Scepsis or Skepsis (Ancient Greek: Σκῆψις or Σκέψις) was an ancient settlement in the Troad, Asia Minor that is at the present site of the village of Kurşunlutepe, near the town of Bayramiç in Turkey. The settlement is notable for being the location where the famous library of Aristotle was kept before being moved to Pergamum and Alexandria.[1] It was also home to Metrodorus of Scepsis and Demetrius of Scepsis.

Σκῆψις or Σκέψις
Scepsis 2009
View of the village of Kurşuntepe from the highest point of the site of ancient Scepsis.
Scepsis is located in Turkey
Shown within Turkey
LocationKurşuntepe, Çanakkale Province, Turkey
Coordinates39°48′40″N 26°42′23″E / 39.81111°N 26.70639°ECoordinates: 39°48′40″N 26°42′23″E / 39.81111°N 26.70639°E


The city of Scepsis was situated in two different, non-contemporary sites on Mount Ida, Palea-Scepsis and the settlement of Scepsis proper. Strabo writes that Anaximenes of Lampsacus said that Miletus colonized the place.[2]


Palea-Scepsis (Old Scepsis) is notable for the native tradition that it was once the "capital of Aeneas's dominions."[3] It was situated near the source of the Aesepus, high up on Mount Ida. William Vaux was able to note in 1877 that a village in the neighborhood still bore the name of Eski Skisepje, which in Turkish corresponds to "Palea-Scepsis."[3]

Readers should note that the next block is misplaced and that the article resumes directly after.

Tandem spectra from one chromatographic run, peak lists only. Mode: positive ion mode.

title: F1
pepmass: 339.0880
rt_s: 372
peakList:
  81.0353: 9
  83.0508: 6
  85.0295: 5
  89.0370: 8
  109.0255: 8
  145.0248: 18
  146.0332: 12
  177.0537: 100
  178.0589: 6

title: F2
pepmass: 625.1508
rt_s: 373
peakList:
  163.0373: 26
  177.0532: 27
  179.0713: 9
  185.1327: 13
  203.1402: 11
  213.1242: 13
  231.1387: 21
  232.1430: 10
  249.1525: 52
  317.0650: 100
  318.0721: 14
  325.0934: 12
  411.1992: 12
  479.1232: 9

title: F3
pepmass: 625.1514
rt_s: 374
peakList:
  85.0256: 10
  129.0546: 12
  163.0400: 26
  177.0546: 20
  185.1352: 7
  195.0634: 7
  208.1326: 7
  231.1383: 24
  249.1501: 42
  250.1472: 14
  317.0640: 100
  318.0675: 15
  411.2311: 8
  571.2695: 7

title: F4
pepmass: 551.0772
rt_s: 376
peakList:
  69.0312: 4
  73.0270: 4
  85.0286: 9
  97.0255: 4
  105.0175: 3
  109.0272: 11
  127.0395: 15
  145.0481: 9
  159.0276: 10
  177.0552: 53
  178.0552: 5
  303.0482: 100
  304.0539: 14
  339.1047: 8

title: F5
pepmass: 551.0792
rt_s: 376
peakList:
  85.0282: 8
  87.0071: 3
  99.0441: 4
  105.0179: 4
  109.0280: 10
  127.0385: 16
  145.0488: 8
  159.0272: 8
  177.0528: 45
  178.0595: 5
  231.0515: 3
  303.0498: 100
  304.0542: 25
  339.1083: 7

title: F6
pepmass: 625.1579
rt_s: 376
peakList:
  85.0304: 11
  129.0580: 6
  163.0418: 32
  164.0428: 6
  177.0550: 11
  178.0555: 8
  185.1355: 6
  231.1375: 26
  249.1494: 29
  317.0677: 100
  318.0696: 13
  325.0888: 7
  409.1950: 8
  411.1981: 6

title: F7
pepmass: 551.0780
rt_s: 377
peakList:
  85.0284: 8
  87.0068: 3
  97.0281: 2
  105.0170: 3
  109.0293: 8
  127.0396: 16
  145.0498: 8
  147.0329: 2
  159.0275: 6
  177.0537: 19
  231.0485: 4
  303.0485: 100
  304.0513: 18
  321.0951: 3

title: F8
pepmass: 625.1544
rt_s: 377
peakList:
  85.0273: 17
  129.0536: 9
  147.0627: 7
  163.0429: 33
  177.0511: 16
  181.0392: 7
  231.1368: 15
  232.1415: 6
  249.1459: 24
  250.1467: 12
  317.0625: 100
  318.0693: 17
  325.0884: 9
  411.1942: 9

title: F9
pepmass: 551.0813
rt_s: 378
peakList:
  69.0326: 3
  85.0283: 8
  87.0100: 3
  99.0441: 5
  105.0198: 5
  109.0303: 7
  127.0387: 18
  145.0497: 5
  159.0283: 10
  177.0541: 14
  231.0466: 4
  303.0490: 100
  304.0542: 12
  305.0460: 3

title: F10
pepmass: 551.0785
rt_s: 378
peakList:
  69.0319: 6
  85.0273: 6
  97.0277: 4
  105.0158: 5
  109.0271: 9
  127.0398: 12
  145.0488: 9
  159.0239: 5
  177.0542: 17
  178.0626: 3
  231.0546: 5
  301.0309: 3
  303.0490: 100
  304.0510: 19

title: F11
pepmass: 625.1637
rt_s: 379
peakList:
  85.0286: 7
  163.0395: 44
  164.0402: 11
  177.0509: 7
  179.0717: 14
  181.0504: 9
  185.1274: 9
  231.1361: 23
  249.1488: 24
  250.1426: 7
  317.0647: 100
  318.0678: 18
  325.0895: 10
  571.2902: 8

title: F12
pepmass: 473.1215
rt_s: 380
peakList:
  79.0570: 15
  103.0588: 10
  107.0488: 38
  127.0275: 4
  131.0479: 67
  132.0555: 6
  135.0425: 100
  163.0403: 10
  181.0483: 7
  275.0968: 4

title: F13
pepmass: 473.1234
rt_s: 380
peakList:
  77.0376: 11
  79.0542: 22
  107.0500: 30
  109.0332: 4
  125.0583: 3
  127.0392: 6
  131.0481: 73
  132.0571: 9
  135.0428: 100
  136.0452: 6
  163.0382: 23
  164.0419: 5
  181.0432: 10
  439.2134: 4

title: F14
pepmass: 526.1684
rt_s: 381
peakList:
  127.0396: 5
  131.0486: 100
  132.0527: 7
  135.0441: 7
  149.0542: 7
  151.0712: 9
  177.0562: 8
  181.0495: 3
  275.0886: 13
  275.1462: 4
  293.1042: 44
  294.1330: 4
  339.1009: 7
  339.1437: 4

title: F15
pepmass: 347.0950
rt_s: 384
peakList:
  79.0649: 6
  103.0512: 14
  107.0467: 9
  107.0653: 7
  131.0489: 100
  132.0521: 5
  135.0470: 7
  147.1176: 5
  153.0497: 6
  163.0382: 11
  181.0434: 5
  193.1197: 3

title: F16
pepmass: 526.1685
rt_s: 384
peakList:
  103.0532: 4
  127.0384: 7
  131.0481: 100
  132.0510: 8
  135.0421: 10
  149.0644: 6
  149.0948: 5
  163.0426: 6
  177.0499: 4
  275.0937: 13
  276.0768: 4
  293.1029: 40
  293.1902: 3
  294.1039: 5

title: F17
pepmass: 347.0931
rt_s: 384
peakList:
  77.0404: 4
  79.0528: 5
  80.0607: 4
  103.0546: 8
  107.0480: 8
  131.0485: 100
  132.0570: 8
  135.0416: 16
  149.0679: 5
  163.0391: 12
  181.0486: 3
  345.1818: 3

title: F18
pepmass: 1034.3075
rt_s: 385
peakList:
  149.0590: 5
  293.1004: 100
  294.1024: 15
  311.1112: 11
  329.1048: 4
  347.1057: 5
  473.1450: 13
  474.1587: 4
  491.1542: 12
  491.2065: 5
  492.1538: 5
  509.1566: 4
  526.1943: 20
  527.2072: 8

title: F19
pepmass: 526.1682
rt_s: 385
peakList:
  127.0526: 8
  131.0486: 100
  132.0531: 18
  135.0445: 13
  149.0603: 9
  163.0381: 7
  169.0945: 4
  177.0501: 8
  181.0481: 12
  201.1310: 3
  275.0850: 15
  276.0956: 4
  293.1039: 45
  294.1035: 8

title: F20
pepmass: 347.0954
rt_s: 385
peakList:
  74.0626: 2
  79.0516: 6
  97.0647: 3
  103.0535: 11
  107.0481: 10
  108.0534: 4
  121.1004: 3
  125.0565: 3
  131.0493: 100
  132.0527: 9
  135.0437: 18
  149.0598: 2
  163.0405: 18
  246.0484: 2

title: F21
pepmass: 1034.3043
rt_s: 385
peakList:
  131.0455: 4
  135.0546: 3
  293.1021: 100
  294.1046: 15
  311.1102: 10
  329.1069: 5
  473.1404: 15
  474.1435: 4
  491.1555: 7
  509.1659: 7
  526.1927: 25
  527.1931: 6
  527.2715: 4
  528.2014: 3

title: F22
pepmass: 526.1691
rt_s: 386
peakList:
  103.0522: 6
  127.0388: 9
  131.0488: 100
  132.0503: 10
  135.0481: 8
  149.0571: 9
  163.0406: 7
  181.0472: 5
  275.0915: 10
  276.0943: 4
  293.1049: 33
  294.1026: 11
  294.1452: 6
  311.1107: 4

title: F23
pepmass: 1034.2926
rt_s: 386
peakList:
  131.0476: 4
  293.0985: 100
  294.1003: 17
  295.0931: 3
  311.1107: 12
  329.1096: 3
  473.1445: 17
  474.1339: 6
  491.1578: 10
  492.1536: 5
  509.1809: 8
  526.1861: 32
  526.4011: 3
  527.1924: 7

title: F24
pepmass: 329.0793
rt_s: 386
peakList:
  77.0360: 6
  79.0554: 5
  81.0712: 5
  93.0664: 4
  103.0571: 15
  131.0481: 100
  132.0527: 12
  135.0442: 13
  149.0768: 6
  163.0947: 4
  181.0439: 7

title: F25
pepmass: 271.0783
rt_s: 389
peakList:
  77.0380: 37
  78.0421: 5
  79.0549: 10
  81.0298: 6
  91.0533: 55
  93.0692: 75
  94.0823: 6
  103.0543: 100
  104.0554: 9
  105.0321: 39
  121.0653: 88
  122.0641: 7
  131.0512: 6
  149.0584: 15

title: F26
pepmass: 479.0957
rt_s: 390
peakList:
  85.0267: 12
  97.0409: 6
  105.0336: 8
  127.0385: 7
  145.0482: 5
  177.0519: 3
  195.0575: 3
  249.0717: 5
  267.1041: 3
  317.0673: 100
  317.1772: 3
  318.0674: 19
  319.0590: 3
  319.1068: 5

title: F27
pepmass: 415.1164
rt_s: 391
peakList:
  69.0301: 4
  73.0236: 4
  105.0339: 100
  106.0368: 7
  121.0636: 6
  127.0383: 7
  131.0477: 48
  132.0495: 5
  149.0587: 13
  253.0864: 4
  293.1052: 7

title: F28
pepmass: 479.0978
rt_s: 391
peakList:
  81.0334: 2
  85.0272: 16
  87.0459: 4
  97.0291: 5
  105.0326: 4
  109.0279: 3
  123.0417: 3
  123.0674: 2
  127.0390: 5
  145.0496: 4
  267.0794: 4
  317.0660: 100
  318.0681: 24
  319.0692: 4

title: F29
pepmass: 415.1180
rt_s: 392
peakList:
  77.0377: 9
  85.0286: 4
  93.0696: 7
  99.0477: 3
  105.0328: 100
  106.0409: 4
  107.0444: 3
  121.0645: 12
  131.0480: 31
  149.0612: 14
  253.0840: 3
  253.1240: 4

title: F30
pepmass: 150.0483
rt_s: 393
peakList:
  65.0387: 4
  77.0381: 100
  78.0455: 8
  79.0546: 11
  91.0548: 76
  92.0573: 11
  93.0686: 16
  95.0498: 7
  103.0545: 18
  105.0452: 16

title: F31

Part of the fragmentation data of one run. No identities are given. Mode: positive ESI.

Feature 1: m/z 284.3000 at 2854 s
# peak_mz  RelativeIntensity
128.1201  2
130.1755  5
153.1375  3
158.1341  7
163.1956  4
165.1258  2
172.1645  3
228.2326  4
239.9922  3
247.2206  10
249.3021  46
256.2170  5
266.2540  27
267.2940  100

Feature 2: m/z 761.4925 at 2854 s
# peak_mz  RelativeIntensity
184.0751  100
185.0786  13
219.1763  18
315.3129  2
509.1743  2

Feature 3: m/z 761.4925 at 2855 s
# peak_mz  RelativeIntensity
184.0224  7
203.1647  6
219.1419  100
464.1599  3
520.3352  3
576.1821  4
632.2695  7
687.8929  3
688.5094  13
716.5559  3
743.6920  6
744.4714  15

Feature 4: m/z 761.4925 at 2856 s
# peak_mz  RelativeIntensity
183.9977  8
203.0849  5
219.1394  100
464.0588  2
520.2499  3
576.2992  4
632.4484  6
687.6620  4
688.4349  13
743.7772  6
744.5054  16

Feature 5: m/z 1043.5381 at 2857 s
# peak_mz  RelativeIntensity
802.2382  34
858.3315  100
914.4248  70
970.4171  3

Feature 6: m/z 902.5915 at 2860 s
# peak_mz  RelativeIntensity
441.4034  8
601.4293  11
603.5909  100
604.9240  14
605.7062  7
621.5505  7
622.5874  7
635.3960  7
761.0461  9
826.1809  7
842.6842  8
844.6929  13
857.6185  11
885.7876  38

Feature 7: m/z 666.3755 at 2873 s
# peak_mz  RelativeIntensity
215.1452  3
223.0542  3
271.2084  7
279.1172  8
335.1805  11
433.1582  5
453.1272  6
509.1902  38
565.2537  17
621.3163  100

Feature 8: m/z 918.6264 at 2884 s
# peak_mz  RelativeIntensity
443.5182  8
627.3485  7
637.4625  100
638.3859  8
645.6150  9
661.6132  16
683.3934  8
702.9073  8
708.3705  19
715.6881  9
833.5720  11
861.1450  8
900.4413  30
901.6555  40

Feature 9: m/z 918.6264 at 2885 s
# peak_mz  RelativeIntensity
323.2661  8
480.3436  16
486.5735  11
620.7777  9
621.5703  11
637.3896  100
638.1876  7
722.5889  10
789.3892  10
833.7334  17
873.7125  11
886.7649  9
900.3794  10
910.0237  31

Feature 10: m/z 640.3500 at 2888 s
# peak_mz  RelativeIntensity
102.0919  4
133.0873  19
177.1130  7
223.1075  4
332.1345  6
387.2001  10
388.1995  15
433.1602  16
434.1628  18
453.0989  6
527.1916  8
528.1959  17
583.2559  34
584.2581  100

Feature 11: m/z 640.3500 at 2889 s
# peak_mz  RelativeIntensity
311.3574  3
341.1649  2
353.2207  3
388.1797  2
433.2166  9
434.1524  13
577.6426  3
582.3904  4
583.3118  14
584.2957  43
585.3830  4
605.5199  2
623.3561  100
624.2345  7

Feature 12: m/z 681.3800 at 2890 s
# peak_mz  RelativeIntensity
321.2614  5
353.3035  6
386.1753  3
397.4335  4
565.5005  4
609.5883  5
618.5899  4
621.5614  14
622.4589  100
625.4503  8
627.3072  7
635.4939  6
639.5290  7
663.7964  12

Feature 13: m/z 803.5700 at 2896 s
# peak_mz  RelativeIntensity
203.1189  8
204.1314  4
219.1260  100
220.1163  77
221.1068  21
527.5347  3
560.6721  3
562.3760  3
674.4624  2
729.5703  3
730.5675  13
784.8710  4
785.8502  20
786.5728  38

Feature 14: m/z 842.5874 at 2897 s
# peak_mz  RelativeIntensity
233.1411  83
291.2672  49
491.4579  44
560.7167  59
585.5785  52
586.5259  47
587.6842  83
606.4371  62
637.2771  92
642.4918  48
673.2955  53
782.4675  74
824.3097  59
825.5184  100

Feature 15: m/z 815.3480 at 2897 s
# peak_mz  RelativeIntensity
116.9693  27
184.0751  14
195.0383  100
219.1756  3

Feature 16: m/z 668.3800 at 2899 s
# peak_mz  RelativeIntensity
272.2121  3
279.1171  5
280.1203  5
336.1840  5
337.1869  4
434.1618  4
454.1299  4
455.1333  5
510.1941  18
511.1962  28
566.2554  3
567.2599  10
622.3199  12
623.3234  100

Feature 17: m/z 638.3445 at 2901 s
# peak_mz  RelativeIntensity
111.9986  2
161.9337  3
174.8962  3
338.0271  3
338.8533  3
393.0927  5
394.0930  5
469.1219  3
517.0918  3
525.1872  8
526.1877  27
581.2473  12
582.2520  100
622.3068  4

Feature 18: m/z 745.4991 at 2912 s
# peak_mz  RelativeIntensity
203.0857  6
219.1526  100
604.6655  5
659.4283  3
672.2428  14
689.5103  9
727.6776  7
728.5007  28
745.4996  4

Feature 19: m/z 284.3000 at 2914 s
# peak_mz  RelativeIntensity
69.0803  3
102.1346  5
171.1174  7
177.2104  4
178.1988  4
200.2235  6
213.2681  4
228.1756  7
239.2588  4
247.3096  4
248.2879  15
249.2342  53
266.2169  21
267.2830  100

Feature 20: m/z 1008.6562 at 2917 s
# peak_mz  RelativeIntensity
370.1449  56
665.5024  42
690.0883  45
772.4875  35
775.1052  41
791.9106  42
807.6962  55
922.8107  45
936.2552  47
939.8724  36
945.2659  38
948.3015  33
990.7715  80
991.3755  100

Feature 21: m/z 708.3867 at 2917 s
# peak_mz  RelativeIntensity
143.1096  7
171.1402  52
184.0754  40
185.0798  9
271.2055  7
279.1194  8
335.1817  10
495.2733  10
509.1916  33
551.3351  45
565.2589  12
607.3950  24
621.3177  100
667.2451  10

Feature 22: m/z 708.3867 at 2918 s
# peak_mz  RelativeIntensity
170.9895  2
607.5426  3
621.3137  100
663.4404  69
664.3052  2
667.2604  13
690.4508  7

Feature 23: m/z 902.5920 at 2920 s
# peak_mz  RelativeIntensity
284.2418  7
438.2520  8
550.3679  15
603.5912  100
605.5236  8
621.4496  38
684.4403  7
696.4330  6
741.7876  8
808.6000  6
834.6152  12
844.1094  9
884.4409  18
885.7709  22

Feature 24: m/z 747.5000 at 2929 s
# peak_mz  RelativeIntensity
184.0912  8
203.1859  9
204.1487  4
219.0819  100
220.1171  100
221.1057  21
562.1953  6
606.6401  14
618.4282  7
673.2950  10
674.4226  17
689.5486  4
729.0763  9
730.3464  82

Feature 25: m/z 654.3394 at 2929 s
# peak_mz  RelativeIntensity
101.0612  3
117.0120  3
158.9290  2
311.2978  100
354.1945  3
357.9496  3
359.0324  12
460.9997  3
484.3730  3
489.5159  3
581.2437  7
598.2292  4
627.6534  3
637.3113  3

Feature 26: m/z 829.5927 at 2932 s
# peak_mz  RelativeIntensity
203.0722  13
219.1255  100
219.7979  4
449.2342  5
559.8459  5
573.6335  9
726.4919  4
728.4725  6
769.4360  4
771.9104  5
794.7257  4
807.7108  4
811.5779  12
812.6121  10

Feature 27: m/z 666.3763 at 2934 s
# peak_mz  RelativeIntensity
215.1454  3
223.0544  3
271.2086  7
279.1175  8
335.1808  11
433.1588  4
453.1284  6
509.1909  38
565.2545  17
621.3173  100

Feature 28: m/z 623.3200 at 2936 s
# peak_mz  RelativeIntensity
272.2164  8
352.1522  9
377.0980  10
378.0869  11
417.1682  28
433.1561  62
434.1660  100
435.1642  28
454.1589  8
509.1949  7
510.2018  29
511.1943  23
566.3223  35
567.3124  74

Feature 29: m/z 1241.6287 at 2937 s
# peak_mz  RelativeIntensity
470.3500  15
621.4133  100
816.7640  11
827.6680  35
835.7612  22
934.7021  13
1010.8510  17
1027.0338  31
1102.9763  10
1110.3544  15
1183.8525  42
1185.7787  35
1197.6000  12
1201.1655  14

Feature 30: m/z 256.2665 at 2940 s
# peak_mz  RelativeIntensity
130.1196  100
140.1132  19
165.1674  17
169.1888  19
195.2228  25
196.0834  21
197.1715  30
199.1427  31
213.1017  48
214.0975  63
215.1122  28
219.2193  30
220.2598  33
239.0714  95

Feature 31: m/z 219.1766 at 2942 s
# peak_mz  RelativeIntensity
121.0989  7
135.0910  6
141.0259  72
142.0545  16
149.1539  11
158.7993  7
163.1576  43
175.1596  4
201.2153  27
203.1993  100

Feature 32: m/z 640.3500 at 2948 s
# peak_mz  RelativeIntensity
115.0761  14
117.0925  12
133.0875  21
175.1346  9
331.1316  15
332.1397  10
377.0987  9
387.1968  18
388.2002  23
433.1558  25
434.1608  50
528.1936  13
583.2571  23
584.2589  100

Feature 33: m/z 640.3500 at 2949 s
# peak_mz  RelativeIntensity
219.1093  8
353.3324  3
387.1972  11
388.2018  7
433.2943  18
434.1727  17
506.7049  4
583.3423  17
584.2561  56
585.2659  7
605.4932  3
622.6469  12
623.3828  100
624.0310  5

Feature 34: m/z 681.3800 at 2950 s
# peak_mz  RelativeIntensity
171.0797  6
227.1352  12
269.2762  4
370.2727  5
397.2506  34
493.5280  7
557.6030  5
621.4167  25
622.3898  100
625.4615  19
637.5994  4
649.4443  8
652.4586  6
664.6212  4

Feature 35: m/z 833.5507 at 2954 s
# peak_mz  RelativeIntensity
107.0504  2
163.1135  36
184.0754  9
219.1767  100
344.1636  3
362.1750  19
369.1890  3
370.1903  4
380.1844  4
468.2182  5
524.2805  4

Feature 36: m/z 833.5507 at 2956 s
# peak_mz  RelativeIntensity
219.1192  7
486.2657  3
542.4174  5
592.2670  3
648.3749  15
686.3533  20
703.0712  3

Dr. Andreas David Mordtmann, the discoverer of the settlement, is quoted on his discovery by Dr. Archibald Ross Colquhoun in a reference by Vaux.

I did discover a most ancient city with its acropolis, towers and walls built of hewn stone, and furnished with four gates. The antiquity of the place was manifested by an oak having fixed its roots in the wall, and by its trunk having grown to a girth of 530 centimeters (about 17 feet). On reference to Strabo, I first became aware that I had discovered, probably, the most ancient ruin in Asia Minor, for I hold this can be no other than Palae-Scepsis.[3]

The city was given to Themistocles by Artaxerxes I of Persia in order to provide him with clothes.[4]


Location of Skepsis, map excerpt from Leaf, Strabo on the Troad (1923)
Location of the later Scepsis (just above center)

The later Scepsis was about sixty stadia (7.5 miles) lower down Mount Ida from Palae-Scepsis. Its acropolis occupied the hill north of the modern village of Kurşuntepe. This later town of Scepsis is memorable for the discovery there, during the time of Sulla, of the works of Aristotle and Theophrastus, which had been buried by the illiterate relations of one Neleus (a pupil of Aristotle and friend of Theophrastus), so that they would not be carried off by Attalus I, who was then founding the Library of Pergamum.[3]

Several times in its history, the citizens of Scepsis were forced to move elsewhere. When citizens of surrounding cities were forced to migrate to Troy, citizens of Scepsis were also forced to relocate. The city was again evacuated while the residents of surrounding cities were made to move to Alexandria Troas.[5]